I have also asked my Department to begin work with the Commission for Energy Regulation and EirGrid and with other stakeholders to prepare to develop a next phase, plan led, approach to delivering, in due course further additional onshore capacity commensurate with security of the electricity system and the roll-out of the grid This will not substitute for the existing Gate project pipeline but will, over time, serve to complement it.
I welcome the recent State Aid clearance from the European Commission on REFIT for Biomass technologies and I expect to receive clearance for the extended REFIT for onshore wind and other technologies in the coming weeks. As part of this overall renewable deployment programme, I also fully recognise the need to encourage offshore wind development. I am currently continuing to consider the costs and benefits of a feed in tariff for offshore wind and other renewable energy technologies given the pressures on the economy and the imperative need to keep energy prices as competitive as possible.
Ireland already has one of the highest wind penetration levels on an electricity grid anywhere in the world and it is crucial that we can manage and operate the grid in a secure and efficient manner while dealing with such a high intermittency level. The pioneering work of EirGrid and the Electricity Centre at UCD has put Ireland centre stage internationally in terms of managing high levels of wind on the system - winning regular plaudits from President Obama’s Energy Secretary - Stephen Chu among others
The combination of four elements: the All Island Grid study, EirGrid’s Grid25 strategy, the Facilitation of Renewables studies, and a comprehensive analysis of the long-term needs of the power system conducted in 2011, form the backbone of our plans to facilitate the 40% target by 2020. The work being done by EirGrid and SONI in Northern Ireland, in their ongoing facilitation of renewables projects is at the leading edge of world research in this area and will help to position Ireland right at the forefront of integrating wind onto grid.
EirGrid, through their membership of the European transmission body, ENTSO-E, are one of three national Transmission System Operators carrying out the modelling work for the European 10 year network development plan. This work clearly outlines the level of new infrastructure necessary in Europe to join together the energy markets and to strengthen the European grid to accept the level of future renewable electricity generation required. This work is also being fed into the North Seas Offshore Grid Initiative which is looking at the benefits that could be realised by member states co-operating with each other on cross border and offshore infrastructure developments.
The Commission for Energy Regulation is also working within ACER, the European Regulators representative association, in designing and implementing a new single European electricity market which will increase trade across borders and which will in particular assist in the development of cross border trade in renewables. While increased infrastructure and interconnection between Member States is important in facilitating cross border trade, market and regulatory rules need to work in a compatible manner to enable that trade to take place.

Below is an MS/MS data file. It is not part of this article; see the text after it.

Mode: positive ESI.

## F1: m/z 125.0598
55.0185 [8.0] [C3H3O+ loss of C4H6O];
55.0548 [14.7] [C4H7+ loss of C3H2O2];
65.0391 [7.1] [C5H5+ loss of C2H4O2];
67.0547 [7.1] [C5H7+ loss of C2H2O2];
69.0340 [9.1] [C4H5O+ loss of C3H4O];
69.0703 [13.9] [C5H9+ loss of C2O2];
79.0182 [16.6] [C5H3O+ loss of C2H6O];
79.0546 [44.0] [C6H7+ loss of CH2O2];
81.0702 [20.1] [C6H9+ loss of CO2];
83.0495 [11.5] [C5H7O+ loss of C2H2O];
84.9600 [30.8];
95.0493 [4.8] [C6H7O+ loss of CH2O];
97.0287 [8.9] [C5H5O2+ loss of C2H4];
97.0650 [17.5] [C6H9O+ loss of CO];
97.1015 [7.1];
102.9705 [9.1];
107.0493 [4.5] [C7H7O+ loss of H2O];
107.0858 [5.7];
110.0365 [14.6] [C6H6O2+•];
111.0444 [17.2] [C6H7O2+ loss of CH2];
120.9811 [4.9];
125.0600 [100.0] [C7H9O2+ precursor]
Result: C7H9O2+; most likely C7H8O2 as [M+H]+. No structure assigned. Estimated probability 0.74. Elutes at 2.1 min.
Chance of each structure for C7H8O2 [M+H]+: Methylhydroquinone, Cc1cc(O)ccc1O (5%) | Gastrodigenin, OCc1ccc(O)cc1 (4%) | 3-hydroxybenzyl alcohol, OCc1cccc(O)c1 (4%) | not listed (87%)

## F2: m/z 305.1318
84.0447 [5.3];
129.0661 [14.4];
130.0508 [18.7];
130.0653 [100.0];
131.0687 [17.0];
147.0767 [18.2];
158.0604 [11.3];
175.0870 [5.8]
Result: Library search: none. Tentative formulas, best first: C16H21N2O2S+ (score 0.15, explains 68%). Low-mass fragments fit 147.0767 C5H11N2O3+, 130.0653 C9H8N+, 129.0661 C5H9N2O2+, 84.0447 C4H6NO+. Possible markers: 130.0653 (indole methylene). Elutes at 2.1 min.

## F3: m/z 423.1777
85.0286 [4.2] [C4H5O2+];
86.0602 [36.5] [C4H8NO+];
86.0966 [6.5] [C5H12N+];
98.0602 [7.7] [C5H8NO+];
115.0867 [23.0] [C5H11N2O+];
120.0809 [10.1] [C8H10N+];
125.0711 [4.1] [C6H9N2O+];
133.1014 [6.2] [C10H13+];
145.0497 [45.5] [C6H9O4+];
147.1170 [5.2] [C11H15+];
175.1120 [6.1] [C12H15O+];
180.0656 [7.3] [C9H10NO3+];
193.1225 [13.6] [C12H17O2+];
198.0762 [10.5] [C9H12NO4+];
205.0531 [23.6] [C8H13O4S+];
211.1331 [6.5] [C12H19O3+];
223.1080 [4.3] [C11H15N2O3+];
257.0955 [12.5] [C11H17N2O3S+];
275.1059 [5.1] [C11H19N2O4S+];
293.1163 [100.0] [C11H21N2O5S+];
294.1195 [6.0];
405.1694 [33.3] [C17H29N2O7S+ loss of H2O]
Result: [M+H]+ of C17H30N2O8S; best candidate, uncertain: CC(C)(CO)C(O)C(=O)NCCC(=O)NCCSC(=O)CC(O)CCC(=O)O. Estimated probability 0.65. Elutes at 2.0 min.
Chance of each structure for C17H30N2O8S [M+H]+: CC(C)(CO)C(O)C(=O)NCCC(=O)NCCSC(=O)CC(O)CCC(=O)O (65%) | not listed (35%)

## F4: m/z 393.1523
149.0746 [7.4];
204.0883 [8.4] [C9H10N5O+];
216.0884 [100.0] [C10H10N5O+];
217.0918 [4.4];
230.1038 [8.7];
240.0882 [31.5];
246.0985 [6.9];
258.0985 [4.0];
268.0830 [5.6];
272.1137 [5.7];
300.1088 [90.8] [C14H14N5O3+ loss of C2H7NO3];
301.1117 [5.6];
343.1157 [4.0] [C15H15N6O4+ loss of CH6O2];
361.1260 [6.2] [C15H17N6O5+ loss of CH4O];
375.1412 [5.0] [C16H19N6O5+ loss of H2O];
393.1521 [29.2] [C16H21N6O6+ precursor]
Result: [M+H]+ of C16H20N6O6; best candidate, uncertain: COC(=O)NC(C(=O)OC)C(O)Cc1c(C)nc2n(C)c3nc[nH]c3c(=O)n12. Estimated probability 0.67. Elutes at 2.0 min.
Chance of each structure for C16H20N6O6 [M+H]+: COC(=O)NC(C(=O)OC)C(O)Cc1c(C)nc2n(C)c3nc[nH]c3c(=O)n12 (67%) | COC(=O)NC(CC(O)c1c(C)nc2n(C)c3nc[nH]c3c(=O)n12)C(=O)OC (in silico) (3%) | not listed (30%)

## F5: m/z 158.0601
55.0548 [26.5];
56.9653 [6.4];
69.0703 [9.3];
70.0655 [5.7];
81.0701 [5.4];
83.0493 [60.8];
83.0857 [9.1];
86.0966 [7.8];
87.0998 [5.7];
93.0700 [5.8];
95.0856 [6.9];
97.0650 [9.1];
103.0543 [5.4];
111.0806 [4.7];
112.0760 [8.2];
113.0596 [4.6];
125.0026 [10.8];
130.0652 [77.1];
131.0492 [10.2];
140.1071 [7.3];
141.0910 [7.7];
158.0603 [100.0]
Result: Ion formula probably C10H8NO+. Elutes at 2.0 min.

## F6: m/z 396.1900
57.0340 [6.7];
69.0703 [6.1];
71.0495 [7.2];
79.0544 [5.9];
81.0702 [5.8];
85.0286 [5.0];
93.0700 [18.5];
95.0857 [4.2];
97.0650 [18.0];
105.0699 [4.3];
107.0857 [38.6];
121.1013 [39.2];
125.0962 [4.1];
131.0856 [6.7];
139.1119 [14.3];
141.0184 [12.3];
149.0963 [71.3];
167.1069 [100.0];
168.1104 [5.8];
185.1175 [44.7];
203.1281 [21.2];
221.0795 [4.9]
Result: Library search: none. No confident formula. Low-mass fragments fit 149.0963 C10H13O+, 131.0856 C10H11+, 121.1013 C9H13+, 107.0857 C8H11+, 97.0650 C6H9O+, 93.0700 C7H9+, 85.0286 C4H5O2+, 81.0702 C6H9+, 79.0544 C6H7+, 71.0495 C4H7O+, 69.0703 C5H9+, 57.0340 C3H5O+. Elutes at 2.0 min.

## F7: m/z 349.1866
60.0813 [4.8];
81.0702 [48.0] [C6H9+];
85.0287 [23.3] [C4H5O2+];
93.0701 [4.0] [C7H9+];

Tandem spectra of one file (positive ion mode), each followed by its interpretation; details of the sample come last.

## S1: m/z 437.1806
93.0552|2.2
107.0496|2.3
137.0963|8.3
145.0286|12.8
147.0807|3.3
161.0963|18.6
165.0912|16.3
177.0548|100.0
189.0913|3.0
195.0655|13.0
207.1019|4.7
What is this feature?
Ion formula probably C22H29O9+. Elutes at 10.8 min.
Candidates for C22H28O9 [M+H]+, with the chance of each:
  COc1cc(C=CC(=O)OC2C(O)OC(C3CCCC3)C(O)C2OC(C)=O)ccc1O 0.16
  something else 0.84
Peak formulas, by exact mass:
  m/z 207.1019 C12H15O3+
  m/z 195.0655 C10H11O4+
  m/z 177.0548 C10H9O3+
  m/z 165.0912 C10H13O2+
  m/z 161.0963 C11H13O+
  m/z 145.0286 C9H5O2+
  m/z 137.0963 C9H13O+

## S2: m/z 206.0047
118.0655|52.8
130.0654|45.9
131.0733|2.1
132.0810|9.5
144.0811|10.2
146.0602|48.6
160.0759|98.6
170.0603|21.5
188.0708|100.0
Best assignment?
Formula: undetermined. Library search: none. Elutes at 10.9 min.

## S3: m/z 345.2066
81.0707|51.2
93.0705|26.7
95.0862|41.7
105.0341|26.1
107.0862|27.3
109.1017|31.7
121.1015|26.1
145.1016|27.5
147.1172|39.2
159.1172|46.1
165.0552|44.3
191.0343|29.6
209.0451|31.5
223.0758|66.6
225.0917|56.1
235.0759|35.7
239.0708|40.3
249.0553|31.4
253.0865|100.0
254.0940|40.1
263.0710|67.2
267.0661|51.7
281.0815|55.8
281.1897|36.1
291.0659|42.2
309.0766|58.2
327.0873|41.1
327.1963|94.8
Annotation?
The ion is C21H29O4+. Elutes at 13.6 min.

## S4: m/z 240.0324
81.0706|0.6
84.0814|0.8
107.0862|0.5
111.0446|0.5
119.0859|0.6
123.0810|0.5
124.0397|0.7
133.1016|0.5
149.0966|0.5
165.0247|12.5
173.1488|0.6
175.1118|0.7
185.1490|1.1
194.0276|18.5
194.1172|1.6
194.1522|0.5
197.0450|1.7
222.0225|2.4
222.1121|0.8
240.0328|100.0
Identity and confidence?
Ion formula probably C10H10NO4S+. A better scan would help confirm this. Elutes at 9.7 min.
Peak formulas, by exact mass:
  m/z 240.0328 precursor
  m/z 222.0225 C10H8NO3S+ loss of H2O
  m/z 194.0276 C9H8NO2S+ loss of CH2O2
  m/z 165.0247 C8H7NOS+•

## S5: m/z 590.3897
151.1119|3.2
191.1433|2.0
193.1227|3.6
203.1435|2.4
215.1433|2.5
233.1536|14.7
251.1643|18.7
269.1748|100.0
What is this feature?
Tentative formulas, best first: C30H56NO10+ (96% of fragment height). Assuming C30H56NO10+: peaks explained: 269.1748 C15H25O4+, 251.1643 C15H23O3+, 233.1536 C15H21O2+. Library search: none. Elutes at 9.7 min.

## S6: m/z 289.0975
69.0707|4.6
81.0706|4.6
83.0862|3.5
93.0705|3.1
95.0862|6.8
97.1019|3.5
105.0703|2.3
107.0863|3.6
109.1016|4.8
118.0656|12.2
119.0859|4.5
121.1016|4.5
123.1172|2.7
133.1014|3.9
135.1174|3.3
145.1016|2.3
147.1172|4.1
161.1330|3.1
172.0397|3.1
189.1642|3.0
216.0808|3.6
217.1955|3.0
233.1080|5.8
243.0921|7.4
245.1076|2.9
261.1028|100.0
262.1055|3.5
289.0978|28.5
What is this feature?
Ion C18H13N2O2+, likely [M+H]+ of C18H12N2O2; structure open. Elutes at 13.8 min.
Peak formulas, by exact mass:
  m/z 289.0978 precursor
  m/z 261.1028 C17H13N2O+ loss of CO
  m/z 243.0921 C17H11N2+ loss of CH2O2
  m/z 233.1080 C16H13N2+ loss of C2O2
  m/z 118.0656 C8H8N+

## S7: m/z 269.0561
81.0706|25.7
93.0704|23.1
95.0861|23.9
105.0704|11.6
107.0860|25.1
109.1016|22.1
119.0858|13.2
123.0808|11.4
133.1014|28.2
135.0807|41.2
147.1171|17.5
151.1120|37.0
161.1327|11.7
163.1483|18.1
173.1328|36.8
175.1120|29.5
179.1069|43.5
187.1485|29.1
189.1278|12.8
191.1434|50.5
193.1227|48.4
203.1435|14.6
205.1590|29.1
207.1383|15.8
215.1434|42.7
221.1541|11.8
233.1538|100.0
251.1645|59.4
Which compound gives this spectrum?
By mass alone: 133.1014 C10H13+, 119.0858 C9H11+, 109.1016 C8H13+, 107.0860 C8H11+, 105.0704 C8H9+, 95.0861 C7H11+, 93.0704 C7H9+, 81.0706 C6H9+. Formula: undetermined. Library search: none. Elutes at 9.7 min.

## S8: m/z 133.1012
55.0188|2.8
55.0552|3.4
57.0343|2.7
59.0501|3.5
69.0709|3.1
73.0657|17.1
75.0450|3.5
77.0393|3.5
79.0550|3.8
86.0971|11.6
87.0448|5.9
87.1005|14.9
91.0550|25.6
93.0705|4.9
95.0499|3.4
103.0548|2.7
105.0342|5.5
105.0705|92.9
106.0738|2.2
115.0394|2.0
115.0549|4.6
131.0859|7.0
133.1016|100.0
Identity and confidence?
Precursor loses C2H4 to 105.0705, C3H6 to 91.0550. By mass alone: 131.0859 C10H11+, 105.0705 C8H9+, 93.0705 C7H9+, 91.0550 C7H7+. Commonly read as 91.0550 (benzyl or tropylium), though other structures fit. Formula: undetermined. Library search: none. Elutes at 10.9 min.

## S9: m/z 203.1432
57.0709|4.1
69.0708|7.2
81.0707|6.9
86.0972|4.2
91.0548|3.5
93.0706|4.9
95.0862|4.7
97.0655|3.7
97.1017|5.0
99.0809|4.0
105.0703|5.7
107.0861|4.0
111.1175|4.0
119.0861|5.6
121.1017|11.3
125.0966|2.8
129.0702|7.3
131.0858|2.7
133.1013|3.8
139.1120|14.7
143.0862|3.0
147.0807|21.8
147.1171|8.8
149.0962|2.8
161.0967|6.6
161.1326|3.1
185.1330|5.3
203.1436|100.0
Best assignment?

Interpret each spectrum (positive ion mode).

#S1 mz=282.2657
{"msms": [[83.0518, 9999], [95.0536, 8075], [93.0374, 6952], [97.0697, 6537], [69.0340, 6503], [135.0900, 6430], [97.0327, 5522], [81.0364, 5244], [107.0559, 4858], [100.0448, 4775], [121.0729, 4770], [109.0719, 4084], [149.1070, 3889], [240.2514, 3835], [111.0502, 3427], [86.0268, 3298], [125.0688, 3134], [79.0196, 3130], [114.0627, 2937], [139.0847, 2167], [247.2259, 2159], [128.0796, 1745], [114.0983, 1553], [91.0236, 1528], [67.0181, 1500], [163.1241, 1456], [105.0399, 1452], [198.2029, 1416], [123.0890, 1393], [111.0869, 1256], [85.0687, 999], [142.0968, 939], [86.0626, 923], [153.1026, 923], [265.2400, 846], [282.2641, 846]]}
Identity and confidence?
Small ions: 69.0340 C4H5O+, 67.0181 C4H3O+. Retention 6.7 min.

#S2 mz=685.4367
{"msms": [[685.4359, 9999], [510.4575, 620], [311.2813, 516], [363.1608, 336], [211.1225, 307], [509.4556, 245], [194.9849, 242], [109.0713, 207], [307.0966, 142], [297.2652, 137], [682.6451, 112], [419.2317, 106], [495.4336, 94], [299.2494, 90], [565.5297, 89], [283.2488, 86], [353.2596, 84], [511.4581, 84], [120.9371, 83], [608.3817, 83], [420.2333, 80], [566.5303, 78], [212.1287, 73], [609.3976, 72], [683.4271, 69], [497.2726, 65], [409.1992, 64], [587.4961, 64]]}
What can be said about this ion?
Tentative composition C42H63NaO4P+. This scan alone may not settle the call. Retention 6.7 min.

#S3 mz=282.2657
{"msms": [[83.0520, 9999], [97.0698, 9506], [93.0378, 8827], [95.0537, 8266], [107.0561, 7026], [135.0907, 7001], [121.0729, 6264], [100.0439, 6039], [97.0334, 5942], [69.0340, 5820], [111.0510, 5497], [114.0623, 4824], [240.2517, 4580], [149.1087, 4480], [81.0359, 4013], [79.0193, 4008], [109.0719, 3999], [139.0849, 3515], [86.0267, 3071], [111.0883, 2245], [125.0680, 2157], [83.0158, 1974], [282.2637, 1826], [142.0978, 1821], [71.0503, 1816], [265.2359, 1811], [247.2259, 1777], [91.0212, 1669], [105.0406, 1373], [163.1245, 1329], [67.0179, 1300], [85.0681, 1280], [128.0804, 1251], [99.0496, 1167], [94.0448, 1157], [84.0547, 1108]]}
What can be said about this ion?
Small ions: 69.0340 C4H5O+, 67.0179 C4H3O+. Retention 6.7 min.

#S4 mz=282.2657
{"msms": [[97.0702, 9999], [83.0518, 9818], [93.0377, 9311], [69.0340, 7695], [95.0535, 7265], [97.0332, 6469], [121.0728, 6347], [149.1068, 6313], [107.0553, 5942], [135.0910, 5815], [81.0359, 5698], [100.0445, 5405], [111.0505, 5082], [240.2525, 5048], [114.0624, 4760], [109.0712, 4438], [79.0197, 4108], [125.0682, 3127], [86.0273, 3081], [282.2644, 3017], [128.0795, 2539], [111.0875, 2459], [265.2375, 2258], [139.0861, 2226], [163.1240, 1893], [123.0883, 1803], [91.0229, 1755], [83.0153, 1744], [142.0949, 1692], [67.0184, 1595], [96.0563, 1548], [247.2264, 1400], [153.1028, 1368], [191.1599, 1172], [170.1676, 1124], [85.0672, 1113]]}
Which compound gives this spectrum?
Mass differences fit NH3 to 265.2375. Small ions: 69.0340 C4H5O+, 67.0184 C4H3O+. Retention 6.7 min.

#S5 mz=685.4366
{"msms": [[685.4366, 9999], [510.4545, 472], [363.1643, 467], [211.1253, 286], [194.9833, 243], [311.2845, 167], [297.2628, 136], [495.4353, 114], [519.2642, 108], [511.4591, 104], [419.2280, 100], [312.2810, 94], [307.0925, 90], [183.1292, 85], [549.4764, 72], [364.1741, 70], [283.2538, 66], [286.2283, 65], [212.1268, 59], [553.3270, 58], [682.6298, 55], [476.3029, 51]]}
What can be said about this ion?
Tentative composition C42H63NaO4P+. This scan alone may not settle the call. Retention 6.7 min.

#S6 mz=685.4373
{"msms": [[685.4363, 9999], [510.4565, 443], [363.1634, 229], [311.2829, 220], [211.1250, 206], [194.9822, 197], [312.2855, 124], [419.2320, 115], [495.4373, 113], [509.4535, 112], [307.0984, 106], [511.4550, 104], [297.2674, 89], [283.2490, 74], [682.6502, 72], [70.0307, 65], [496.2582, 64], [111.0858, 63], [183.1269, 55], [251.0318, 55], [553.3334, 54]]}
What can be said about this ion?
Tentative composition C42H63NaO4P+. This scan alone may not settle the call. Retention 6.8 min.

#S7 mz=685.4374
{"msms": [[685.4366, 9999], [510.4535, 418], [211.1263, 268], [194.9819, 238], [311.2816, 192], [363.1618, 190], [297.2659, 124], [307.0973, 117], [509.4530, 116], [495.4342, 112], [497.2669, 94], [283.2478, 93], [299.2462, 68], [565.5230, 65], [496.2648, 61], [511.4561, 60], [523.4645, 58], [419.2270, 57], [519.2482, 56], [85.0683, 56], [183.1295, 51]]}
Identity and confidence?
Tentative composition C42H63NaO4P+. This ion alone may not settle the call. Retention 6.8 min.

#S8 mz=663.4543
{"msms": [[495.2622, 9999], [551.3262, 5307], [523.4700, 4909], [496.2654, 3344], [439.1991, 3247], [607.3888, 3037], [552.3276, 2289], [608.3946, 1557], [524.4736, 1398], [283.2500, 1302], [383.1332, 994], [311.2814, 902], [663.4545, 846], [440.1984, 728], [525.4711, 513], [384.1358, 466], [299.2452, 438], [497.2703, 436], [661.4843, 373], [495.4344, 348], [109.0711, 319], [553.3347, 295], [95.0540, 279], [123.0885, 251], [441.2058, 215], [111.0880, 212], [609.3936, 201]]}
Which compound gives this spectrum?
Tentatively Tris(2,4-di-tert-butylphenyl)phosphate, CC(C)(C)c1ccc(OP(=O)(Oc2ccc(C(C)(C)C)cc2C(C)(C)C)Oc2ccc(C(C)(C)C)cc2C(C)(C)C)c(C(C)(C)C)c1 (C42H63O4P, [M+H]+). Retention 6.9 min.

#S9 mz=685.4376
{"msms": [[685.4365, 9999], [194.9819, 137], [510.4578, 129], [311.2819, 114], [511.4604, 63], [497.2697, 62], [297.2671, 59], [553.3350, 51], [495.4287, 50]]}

In the Department of Environment, Community and Local Government, My colleague, Minister Hogan, is currently finalising a Planning and Development (Foreshore) Bill with the purpose of “integrating the foreshore consent process under the Foreshore Acts 1933 with the existing on-land planning system”. Specifically, the Bill will seek to:
· integrate the foreshore consent process for major strategic infrastructure projects within the strategic consent process operated by An Bord Pleanála;
· integrate the foreshore consent process for non strategic infrastructure projects within the wider planning system operated by the local authorities; and
· provide for a plan-led approach for future foreshore development.
With some of the best wind and wave resources in Europe if not the world, the natural resources are clearly available in Ireland and the UK, but we need to work together to ensure that they can be harvested and developed in such a way that will bring national benefits to both of our economies. This is increasingly being recognised by our enterprise agencies, IDA and Enterprise Ireland, as they develop their Cleantech industrial strategies for the coming years. Boosting the deployment of renewable technologies in Ireland offers business opportunities to our companies, not only in traditional manufacturing and construction sectors but also in the ICT, financial, insurance and legal sectors. There are also opportunities for ports to develop new businesses and for deployment and support companies to prosper.
In Ireland, the scale of these natural resources is significantly bigger than the size of our own energy requirements and, over time and providing the right market structures can be developed, there is a real opportunity to create an electricity export market of scale. My Department and Sustainable Energy Authority of Ireland are completing a strategic environmental analysis of Irish waters for the development of offshore energy. The results, which were put out for public consultation earlier this year, show that the technical resource available for development of offshore wind and wave in the future is well in advance of the size of our own island’s electricity demand.